Counter narratives on migration was the topic of the meeting of the EUROCITIES working group migration & integration held in Amsterdam on 13-14 November. Read on for a summary of the event's discussions about different approaches and narratives in the context of migration, best practices and funding mechanisms for action at local level.
This last working group meeting of 2019 was well attended, with over 41 city experts from 18 cities across Europe as well as 37 policymakers and representatives of civil society organisations gathering in Amsterdam. The two-day meeting was held back to back with a ReSOMA launch event on 'building a comprehensive approach to integration funding'.
As well as providing a platform to share thoughts and experiences and identify good practices, the meeting also offered an opportunity for participants to get more information about the support available to cities for the integration of migrants at the local level.
Day 1: Building a comprehensive approach to integration funding
The Research Social Platform on Migration and Asylum (ReSOMA), of which we are a partner, has as its aim mobilising sustained, regular policy dialogue across Europe and facilitating policies based on evidence. During the first day of the meeting, working group members took part in the launch of ReSOMA research on the topic of integration funding in the next EU budget - also known as the multi-annual financial framework (MFF).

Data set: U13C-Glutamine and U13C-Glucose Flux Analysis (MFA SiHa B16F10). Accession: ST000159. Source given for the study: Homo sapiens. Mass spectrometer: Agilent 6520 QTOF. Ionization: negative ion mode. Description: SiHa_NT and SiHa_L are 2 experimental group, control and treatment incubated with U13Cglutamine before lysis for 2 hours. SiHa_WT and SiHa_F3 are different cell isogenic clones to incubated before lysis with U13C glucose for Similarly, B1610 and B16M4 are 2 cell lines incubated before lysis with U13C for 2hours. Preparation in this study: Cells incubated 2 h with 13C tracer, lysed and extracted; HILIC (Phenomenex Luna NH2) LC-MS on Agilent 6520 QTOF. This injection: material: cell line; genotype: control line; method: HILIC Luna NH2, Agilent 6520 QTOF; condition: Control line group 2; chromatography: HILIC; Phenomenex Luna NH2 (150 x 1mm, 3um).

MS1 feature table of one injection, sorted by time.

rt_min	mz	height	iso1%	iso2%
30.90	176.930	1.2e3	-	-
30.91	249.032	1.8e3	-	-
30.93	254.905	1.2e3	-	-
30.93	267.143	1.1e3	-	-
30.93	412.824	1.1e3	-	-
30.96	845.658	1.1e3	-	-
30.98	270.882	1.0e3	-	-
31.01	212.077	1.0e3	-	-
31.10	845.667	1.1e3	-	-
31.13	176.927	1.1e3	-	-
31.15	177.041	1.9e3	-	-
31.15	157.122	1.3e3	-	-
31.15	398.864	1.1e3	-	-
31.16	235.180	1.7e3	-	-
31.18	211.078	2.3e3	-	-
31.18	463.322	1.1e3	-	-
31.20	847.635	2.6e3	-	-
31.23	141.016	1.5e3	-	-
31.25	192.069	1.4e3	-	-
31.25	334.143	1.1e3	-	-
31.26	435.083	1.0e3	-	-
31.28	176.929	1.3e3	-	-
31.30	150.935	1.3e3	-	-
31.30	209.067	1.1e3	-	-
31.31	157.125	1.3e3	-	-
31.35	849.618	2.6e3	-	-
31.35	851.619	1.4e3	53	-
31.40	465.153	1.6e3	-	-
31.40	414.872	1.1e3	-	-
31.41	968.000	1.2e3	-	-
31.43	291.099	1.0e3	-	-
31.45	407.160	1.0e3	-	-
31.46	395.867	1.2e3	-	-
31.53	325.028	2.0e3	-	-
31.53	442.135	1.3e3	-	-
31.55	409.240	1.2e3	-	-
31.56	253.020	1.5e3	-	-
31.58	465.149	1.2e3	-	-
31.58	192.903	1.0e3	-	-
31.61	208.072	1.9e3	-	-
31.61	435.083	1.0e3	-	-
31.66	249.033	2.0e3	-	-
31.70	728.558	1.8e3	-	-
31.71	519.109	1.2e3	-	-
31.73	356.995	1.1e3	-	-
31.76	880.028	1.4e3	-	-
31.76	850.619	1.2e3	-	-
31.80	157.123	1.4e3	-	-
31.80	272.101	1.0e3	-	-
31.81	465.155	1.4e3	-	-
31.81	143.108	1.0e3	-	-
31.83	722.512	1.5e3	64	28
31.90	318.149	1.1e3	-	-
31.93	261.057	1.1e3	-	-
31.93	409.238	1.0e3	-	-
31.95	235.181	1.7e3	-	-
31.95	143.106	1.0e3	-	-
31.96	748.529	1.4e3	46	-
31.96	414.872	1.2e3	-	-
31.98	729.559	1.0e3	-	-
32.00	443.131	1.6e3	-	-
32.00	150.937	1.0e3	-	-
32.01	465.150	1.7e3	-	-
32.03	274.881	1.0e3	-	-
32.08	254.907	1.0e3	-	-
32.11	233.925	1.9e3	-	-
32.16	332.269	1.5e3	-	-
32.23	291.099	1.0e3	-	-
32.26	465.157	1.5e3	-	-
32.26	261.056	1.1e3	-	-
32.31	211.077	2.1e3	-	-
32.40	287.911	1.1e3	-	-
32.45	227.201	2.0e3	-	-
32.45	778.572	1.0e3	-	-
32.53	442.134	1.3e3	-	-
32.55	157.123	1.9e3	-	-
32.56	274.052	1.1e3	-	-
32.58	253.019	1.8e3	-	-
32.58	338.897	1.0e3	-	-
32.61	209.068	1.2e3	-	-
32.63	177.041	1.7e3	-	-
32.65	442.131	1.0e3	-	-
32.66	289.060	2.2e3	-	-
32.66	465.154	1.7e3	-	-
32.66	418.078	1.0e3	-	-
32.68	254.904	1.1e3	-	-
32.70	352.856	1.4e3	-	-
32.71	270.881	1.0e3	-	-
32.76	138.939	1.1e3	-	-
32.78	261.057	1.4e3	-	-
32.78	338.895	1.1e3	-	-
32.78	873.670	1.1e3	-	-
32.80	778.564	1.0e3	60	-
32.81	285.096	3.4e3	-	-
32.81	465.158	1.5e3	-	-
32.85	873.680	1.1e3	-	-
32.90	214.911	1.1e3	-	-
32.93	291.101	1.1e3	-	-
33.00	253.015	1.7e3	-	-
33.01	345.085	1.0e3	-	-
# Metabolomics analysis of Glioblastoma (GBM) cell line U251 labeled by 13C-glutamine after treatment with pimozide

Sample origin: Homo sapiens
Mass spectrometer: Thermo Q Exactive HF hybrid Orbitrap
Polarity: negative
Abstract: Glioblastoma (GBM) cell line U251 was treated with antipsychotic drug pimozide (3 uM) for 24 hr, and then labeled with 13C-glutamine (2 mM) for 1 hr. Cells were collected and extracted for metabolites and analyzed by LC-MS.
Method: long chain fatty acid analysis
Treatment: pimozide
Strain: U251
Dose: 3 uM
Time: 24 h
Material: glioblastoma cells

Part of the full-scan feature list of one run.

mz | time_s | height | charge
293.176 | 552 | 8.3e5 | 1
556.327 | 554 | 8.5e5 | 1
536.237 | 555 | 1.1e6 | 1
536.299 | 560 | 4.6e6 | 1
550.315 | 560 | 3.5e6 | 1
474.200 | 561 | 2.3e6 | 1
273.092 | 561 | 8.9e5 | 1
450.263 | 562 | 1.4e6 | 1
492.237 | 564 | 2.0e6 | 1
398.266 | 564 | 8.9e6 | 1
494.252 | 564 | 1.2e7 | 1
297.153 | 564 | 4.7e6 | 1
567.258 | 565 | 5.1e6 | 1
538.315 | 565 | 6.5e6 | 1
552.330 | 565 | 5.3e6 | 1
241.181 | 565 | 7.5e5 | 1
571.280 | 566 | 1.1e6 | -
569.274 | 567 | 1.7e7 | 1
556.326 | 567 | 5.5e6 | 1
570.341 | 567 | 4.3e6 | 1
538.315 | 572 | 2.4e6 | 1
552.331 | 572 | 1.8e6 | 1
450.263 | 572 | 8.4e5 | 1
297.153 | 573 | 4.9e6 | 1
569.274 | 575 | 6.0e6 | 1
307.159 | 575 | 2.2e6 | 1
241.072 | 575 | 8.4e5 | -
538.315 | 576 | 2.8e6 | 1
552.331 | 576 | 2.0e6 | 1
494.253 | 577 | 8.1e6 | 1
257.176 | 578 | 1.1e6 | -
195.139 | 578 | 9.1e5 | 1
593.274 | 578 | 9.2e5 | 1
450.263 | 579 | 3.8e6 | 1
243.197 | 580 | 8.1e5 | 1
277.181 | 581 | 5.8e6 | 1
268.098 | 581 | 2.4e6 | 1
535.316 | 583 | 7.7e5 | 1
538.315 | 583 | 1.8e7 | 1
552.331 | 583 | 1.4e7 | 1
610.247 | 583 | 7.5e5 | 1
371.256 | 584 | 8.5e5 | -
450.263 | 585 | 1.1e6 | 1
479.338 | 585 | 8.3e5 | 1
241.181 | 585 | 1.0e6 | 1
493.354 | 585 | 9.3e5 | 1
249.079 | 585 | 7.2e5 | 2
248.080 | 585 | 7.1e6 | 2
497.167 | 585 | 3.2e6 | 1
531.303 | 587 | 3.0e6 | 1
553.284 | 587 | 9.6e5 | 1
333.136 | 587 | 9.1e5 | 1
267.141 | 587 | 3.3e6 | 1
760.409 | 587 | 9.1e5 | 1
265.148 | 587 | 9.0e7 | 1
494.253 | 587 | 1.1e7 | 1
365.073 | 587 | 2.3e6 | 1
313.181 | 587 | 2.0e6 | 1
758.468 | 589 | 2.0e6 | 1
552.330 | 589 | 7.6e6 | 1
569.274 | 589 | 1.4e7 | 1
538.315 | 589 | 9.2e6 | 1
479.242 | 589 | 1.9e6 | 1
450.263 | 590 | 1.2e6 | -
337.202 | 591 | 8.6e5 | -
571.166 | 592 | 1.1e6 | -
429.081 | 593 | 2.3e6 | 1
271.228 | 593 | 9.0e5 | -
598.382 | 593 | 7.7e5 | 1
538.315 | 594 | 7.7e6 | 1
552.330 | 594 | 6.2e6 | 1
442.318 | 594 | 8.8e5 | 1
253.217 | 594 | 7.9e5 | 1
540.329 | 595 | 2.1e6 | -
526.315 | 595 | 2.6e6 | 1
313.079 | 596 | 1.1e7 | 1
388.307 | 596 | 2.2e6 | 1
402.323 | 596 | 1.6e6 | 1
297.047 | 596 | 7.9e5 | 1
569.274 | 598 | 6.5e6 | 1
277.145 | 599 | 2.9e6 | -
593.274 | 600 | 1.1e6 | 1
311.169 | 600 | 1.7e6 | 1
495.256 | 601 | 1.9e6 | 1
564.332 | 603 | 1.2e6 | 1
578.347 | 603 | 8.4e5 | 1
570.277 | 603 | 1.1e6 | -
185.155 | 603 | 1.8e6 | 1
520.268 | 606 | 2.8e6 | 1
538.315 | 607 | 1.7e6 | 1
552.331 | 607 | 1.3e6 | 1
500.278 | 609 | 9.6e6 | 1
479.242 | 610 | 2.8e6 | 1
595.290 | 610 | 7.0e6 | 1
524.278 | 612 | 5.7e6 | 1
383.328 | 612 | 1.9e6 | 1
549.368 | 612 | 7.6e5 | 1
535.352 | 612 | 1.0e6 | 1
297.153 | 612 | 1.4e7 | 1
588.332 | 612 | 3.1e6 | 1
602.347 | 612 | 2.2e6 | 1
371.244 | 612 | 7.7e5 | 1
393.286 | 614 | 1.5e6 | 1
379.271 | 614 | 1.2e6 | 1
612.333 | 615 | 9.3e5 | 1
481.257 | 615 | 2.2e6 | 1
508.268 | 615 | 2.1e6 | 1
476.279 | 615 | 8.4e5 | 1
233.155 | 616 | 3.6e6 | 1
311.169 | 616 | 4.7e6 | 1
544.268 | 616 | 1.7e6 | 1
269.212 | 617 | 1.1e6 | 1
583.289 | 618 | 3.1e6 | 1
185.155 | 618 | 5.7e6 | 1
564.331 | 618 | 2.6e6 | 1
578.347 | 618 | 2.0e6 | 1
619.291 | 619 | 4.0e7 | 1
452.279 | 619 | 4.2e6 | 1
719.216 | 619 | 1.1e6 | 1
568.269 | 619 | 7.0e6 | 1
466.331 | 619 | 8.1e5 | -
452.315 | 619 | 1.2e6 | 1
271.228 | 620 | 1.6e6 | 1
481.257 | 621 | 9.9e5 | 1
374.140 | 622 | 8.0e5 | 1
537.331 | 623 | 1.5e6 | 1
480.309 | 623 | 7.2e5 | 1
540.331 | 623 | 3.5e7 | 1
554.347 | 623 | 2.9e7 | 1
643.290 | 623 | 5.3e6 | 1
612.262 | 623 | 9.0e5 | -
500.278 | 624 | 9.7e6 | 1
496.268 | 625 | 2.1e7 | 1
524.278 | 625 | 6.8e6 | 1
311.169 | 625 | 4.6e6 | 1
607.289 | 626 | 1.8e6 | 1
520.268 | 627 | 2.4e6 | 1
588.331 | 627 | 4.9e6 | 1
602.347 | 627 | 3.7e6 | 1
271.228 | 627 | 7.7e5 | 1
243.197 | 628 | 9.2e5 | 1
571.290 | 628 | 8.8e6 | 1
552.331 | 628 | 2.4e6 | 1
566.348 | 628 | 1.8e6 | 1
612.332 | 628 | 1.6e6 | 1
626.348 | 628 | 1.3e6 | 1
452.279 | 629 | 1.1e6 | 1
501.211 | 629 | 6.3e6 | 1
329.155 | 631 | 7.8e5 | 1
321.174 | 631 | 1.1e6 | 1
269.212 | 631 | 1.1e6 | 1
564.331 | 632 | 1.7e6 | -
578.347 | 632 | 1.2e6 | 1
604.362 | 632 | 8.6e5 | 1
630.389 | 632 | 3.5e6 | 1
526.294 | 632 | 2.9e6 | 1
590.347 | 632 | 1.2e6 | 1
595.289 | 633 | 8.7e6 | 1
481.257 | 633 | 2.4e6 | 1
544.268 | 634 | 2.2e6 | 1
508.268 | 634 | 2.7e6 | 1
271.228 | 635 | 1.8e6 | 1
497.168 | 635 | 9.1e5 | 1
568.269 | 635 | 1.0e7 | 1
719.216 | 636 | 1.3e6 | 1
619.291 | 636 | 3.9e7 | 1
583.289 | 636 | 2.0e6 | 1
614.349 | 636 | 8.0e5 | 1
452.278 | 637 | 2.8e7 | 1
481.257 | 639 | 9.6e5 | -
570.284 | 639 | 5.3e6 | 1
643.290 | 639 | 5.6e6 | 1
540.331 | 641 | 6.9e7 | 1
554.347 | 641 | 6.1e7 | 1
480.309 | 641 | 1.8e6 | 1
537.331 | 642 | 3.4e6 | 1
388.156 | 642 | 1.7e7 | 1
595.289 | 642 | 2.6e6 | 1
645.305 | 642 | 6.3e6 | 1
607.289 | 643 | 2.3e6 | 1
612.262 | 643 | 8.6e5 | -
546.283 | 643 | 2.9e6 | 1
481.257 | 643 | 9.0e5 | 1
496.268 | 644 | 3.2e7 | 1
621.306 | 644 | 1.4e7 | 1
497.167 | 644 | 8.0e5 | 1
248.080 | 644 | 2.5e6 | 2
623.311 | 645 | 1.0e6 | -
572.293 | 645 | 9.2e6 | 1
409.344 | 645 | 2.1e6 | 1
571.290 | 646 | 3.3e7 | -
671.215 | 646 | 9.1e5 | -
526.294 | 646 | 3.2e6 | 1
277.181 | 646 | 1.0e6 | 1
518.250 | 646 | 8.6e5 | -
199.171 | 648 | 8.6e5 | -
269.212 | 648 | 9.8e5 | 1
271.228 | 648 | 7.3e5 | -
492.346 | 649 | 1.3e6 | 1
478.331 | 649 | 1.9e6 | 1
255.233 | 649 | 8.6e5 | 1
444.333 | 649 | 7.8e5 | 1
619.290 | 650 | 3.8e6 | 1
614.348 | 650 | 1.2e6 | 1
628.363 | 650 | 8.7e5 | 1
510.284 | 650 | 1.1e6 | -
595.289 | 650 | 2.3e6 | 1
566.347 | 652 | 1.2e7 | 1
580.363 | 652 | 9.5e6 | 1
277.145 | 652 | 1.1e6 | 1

In the first session, representatives of the European Commission's Directorate-General for Migration and Home Affairs (DG HOME) and the Directorate-General for Employment, Social Affairs and Inclusion (DG EMPL) introduced the new perspectives for migrant inclusion in different funding instruments.
The Asylum, Migration and Integration Fund (AMIF) was introduced by DG HOME's policy officer Agnese Papadia, who explained the difference between financing managed directly by the Commission on the one hand and funding overseen by national authorities on the other.
Marianne Doyen, policy officer at DG EMPL, provided more information about the European Social Fund (ESF+) whose grants are always managed in a shared manner. AMIF funding is aimed at short-term integration measures while the ESF+ covers medium- and long-term integration support.
Renger Visser, director of income support for the city of Amsterdam, gave examples of how EU funding had been used at the local level in projects on the labour market integration of status holders. Other services covered by EU funding include language and social orientation programmes to foster individuals’ familiarity with the city.
Following this political exchange, Alexander Wolffhardt, researcher for the Migration Policy Group/ReSOMA, presented his work on comprehensive EU support for migrant integration in the 2021 to 2027 MFF. A policy options brief summarising these proposals, which aim to make EU funding support for migrant integration more relevant for the long term, can be found here.
In the afternoon, city representatives discussed these topics and exchanged their ideas in small groups. Points were raised about the relationship between national programmes and EU programmes as well as the relevance of direct funding for cities. The partnership principle between the national and local level, and how this may impact the accessibility of funding, also gained attention.
Day 2: Counter narratives on migration
On the second day, attention focused on the role of cities in providing counter narratives to prevalent negative and restrictive discourses on migration at the EU and national levels.